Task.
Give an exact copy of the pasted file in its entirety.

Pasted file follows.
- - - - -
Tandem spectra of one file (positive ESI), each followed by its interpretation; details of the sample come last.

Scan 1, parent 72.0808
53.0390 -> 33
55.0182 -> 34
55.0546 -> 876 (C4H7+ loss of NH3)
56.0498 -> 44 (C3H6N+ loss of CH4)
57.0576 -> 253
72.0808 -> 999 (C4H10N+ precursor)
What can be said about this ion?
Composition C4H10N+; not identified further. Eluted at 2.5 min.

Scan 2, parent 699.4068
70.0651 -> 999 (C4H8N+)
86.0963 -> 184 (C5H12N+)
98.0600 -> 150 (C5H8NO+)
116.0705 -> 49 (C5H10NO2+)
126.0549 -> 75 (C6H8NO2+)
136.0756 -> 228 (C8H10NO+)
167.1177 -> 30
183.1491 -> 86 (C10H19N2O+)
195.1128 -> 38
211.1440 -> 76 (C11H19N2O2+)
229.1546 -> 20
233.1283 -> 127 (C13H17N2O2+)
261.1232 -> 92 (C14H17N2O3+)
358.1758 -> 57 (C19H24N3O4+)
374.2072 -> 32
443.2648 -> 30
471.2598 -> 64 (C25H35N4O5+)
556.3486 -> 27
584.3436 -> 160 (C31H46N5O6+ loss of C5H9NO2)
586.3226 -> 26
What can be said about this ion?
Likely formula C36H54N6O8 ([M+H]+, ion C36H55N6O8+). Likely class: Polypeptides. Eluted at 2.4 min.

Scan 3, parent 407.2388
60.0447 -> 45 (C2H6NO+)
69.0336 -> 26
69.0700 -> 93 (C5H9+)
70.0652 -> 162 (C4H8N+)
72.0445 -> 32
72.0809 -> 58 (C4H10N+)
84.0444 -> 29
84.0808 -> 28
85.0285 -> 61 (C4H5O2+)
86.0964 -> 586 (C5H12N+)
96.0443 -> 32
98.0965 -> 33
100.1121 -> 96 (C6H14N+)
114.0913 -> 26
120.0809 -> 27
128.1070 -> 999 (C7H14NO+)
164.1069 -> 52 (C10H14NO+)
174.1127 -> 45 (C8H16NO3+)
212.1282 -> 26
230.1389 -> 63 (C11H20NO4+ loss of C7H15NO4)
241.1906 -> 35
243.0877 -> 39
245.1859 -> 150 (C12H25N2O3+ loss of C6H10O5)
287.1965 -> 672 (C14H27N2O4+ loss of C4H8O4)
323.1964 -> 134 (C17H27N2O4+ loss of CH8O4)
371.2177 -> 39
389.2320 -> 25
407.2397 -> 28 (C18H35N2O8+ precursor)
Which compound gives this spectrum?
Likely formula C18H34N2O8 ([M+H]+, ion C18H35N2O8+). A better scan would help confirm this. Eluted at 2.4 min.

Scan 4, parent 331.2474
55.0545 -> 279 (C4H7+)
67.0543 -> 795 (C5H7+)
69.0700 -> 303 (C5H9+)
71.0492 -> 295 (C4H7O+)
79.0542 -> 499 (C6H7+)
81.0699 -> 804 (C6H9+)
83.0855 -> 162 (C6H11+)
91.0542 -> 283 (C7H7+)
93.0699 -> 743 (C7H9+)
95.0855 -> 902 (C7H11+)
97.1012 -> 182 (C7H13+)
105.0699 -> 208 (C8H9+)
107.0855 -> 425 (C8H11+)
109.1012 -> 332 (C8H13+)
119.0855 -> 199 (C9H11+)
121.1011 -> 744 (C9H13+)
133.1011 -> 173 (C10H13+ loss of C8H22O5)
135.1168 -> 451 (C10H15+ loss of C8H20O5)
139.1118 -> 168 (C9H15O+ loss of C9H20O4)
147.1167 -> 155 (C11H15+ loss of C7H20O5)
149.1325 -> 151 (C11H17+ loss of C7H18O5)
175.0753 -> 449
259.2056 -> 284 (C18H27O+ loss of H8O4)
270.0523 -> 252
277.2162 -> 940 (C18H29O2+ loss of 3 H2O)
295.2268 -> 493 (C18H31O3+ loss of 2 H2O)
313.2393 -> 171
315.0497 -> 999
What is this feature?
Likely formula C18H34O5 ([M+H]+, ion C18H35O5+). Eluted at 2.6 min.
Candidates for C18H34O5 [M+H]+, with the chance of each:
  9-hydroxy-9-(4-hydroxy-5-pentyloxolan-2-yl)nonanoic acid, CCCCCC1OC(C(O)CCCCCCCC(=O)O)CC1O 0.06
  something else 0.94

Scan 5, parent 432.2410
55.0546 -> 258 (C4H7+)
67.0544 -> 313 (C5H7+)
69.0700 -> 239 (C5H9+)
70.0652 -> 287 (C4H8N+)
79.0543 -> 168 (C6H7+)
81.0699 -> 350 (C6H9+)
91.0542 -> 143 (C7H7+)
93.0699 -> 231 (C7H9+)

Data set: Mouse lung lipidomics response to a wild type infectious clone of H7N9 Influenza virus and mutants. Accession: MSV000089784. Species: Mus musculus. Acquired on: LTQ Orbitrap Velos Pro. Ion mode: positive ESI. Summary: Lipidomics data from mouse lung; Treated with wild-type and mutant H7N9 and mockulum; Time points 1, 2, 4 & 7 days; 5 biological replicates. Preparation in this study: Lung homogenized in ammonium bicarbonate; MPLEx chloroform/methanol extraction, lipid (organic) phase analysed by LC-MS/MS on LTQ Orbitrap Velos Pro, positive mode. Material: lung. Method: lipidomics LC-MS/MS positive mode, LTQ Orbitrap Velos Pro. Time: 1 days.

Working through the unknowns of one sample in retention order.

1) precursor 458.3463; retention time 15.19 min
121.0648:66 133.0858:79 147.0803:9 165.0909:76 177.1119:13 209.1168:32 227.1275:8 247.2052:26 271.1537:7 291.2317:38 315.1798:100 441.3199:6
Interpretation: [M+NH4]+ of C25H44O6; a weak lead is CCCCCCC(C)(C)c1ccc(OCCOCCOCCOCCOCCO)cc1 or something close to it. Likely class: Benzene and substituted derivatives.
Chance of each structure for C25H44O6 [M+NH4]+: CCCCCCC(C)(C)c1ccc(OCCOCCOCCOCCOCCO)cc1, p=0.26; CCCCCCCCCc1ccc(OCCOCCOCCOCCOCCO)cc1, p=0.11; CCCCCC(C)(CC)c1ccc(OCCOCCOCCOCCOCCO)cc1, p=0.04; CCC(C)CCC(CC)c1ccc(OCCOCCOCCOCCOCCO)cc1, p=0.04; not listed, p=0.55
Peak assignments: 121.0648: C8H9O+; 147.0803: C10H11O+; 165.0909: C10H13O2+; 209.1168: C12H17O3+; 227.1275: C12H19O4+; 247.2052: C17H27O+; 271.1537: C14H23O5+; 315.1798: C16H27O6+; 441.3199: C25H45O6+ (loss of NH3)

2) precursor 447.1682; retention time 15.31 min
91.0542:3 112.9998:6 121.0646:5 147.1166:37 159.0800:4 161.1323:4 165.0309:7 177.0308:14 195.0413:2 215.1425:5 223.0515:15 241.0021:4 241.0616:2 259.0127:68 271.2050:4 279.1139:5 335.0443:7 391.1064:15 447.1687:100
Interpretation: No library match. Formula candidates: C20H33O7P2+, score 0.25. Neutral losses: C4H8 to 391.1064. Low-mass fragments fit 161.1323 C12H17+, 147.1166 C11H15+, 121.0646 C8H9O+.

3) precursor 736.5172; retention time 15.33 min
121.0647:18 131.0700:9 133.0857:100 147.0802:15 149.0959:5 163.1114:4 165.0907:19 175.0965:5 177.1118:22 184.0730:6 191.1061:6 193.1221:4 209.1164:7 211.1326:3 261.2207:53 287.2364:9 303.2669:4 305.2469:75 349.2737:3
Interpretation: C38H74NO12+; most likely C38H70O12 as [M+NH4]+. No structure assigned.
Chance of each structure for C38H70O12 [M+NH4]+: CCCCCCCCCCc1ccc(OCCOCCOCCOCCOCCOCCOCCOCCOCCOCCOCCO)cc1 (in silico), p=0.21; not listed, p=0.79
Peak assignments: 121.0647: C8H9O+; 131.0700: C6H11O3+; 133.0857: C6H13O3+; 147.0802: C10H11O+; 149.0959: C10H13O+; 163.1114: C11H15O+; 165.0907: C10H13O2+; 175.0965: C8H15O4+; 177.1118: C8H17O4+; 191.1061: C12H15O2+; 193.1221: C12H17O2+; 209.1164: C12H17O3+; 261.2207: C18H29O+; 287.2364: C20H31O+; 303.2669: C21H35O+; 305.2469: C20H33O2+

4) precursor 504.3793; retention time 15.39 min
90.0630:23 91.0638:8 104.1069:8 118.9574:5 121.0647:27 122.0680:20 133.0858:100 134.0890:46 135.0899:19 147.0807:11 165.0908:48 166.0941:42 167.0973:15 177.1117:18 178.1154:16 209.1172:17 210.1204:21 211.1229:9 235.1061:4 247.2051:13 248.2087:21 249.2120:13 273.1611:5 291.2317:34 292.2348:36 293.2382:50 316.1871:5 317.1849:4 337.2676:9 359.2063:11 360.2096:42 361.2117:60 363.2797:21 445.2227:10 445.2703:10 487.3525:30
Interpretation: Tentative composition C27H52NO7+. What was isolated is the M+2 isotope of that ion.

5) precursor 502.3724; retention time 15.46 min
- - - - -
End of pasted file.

Tandem spectra of one file (positive ESI), each followed by its interpretation; details of the sample come last.

Scan 1, parent 72.0808
53.0390 -> 33
55.0182 -> 34
55.0546 -> 876 (C4H7+ loss of NH3)
56.0498 -> 44 (C3H6N+ loss of CH4)
57.0576 -> 253
72.0808 -> 999 (C4H10N+ precursor)
What can be said about this ion?
Composition C4H10N+; not identified further. Eluted at 2.5 min.

Scan 2, parent 699.4068
70.0651 -> 999 (C4H8N+)
86.0963 -> 184 (C5H12N+)
98.0600 -> 150 (C5H8NO+)
116.0705 -> 49 (C5H10NO2+)
126.0549 -> 75 (C6H8NO2+)
136.0756 -> 228 (C8H10NO+)
167.1177 -> 30
183.1491 -> 86 (C10H19N2O+)
195.1128 -> 38
211.1440 -> 76 (C11H19N2O2+)
229.1546 -> 20
233.1283 -> 127 (C13H17N2O2+)
261.1232 -> 92 (C14H17N2O3+)
358.1758 -> 57 (C19H24N3O4+)
374.2072 -> 32
443.2648 -> 30
471.2598 -> 64 (C25H35N4O5+)
556.3486 -> 27
584.3436 -> 160 (C31H46N5O6+ loss of C5H9NO2)
586.3226 -> 26
What can be said about this ion?
Likely formula C36H54N6O8 ([M+H]+, ion C36H55N6O8+). Likely class: Polypeptides. Eluted at 2.4 min.

Scan 3, parent 407.2388
60.0447 -> 45 (C2H6NO+)
69.0336 -> 26
69.0700 -> 93 (C5H9+)
70.0652 -> 162 (C4H8N+)
72.0445 -> 32
72.0809 -> 58 (C4H10N+)
84.0444 -> 29
84.0808 -> 28
85.0285 -> 61 (C4H5O2+)
86.0964 -> 586 (C5H12N+)
96.0443 -> 32
98.0965 -> 33
100.1121 -> 96 (C6H14N+)
114.0913 -> 26
120.0809 -> 27
128.1070 -> 999 (C7H14NO+)
164.1069 -> 52 (C10H14NO+)
174.1127 -> 45 (C8H16NO3+)
212.1282 -> 26
230.1389 -> 63 (C11H20NO4+ loss of C7H15NO4)
241.1906 -> 35
243.0877 -> 39
245.1859 -> 150 (C12H25N2O3+ loss of C6H10O5)
287.1965 -> 672 (C14H27N2O4+ loss of C4H8O4)
323.1964 -> 134 (C17H27N2O4+ loss of CH8O4)
371.2177 -> 39
389.2320 -> 25
407.2397 -> 28 (C18H35N2O8+ precursor)
Which compound gives this spectrum?
Likely formula C18H34N2O8 ([M+H]+, ion C18H35N2O8+). A better scan would help confirm this. Eluted at 2.4 min.

Scan 4, parent 331.2474
55.0545 -> 279 (C4H7+)
67.0543 -> 795 (C5H7+)
69.0700 -> 303 (C5H9+)
71.0492 -> 295 (C4H7O+)
79.0542 -> 499 (C6H7+)
81.0699 -> 804 (C6H9+)
83.0855 -> 162 (C6H11+)
91.0542 -> 283 (C7H7+)
93.0699 -> 743 (C7H9+)
95.0855 -> 902 (C7H11+)
97.1012 -> 182 (C7H13+)
105.0699 -> 208 (C8H9+)
107.0855 -> 425 (C8H11+)
109.1012 -> 332 (C8H13+)
119.0855 -> 199 (C9H11+)
121.1011 -> 744 (C9H13+)
133.1011 -> 173 (C10H13+ loss of C8H22O5)
135.1168 -> 451 (C10H15+ loss of C8H20O5)
139.1118 -> 168 (C9H15O+ loss of C9H20O4)
147.1167 -> 155 (C11H15+ loss of C7H20O5)
149.1325 -> 151 (C11H17+ loss of C7H18O5)
175.0753 -> 449
259.2056 -> 284 (C18H27O+ loss of H8O4)
270.0523 -> 252
277.2162 -> 940 (C18H29O2+ loss of 3 H2O)
295.2268 -> 493 (C18H31O3+ loss of 2 H2O)
313.2393 -> 171
315.0497 -> 999
What is this feature?
Likely formula C18H34O5 ([M+H]+, ion C18H35O5+). Eluted at 2.6 min.
Candidates for C18H34O5 [M+H]+, with the chance of each:
  9-hydroxy-9-(4-hydroxy-5-pentyloxolan-2-yl)nonanoic acid, CCCCCC1OC(C(O)CCCCCCCC(=O)O)CC1O 0.06
  something else 0.94

Scan 5, parent 432.2410
55.0546 -> 258 (C4H7+)
67.0544 -> 313 (C5H7+)
69.0700 -> 239 (C5H9+)
70.0652 -> 287 (C4H8N+)
79.0543 -> 168 (C6H7+)
81.0699 -> 350 (C6H9+)
91.0542 -> 143 (C7H7+)
93.0699 -> 231 (C7H9+)

Data set: Mouse lung lipidomics response to a wild type infectious clone of H7N9 Influenza virus and mutants. Accession: MSV000089784. Species: Mus musculus. Acquired on: LTQ Orbitrap Velos Pro. Ion mode: positive ESI. Summary: Lipidomics data from mouse lung; Treated with wild-type and mutant H7N9 and mockulum; Time points 1, 2, 4 & 7 days; 5 biological replicates. Preparation in this study: Lung homogenized in ammonium bicarbonate; MPLEx chloroform/methanol extraction, lipid (organic) phase analysed by LC-MS/MS on LTQ Orbitrap Velos Pro, positive mode. Material: lung. Method: lipidomics LC-MS/MS positive mode, LTQ Orbitrap Velos Pro. Time: 1 days.

Working through the unknowns of one sample in retention order.

1) precursor 458.3463; retention time 15.19 min
121.0648:66 133.0858:79 147.0803:9 165.0909:76 177.1119:13 209.1168:32 227.1275:8 247.2052:26 271.1537:7 291.2317:38 315.1798:100 441.3199:6
Interpretation: [M+NH4]+ of C25H44O6; a weak lead is CCCCCCC(C)(C)c1ccc(OCCOCCOCCOCCOCCO)cc1 or something close to it. Likely class: Benzene and substituted derivatives.
Chance of each structure for C25H44O6 [M+NH4]+: CCCCCCC(C)(C)c1ccc(OCCOCCOCCOCCOCCO)cc1, p=0.26; CCCCCCCCCc1ccc(OCCOCCOCCOCCOCCO)cc1, p=0.11; CCCCCC(C)(CC)c1ccc(OCCOCCOCCOCCOCCO)cc1, p=0.04; CCC(C)CCC(CC)c1ccc(OCCOCCOCCOCCOCCO)cc1, p=0.04; not listed, p=0.55
Peak assignments: 121.0648: C8H9O+; 147.0803: C10H11O+; 165.0909: C10H13O2+; 209.1168: C12H17O3+; 227.1275: C12H19O4+; 247.2052: C17H27O+; 271.1537: C14H23O5+; 315.1798: C16H27O6+; 441.3199: C25H45O6+ (loss of NH3)

2) precursor 447.1682; retention time 15.31 min
91.0542:3 112.9998:6 121.0646:5 147.1166:37 159.0800:4 161.1323:4 165.0309:7 177.0308:14 195.0413:2 215.1425:5 223.0515:15 241.0021:4 241.0616:2 259.0127:68 271.2050:4 279.1139:5 335.0443:7 391.1064:15 447.1687:100
Interpretation: No library match. Formula candidates: C20H33O7P2+, score 0.25. Neutral losses: C4H8 to 391.1064. Low-mass fragments fit 161.1323 C12H17+, 147.1166 C11H15+, 121.0646 C8H9O+.

3) precursor 736.5172; retention time 15.33 min
121.0647:18 131.0700:9 133.0857:100 147.0802:15 149.0959:5 163.1114:4 165.0907:19 175.0965:5 177.1118:22 184.0730:6 191.1061:6 193.1221:4 209.1164:7 211.1326:3 261.2207:53 287.2364:9 303.2669:4 305.2469:75 349.2737:3
Interpretation: C38H74NO12+; most likely C38H70O12 as [M+NH4]+. No structure assigned.
Chance of each structure for C38H70O12 [M+NH4]+: CCCCCCCCCCc1ccc(OCCOCCOCCOCCOCCOCCOCCOCCOCCOCCOCCO)cc1 (in silico), p=0.21; not listed, p=0.79
Peak assignments: 121.0647: C8H9O+; 131.0700: C6H11O3+; 133.0857: C6H13O3+; 147.0802: C10H11O+; 149.0959: C10H13O+; 163.1114: C11H15O+; 165.0907: C10H13O2+; 175.0965: C8H15O4+; 177.1118: C8H17O4+; 191.1061: C12H15O2+; 193.1221: C12H17O2+; 209.1164: C12H17O3+; 261.2207: C18H29O+; 287.2364: C20H31O+; 303.2669: C21H35O+; 305.2469: C20H33O2+

4) precursor 504.3793; retention time 15.39 min
90.0630:23 91.0638:8 104.1069:8 118.9574:5 121.0647:27 122.0680:20 133.0858:100 134.0890:46 135.0899:19 147.0807:11 165.0908:48 166.0941:42 167.0973:15 177.1117:18 178.1154:16 209.1172:17 210.1204:21 211.1229:9 235.1061:4 247.2051:13 248.2087:21 249.2120:13 273.1611:5 291.2317:34 292.2348:36 293.2382:50 316.1871:5 317.1849:4 337.2676:9 359.2063:11 360.2096:42 361.2117:60 363.2797:21 445.2227:10 445.2703:10 487.3525:30
Interpretation: Tentative composition C27H52NO7+. What was isolated is the M+2 isotope of that ion.

5) precursor 502.3724; retention time 15.46 min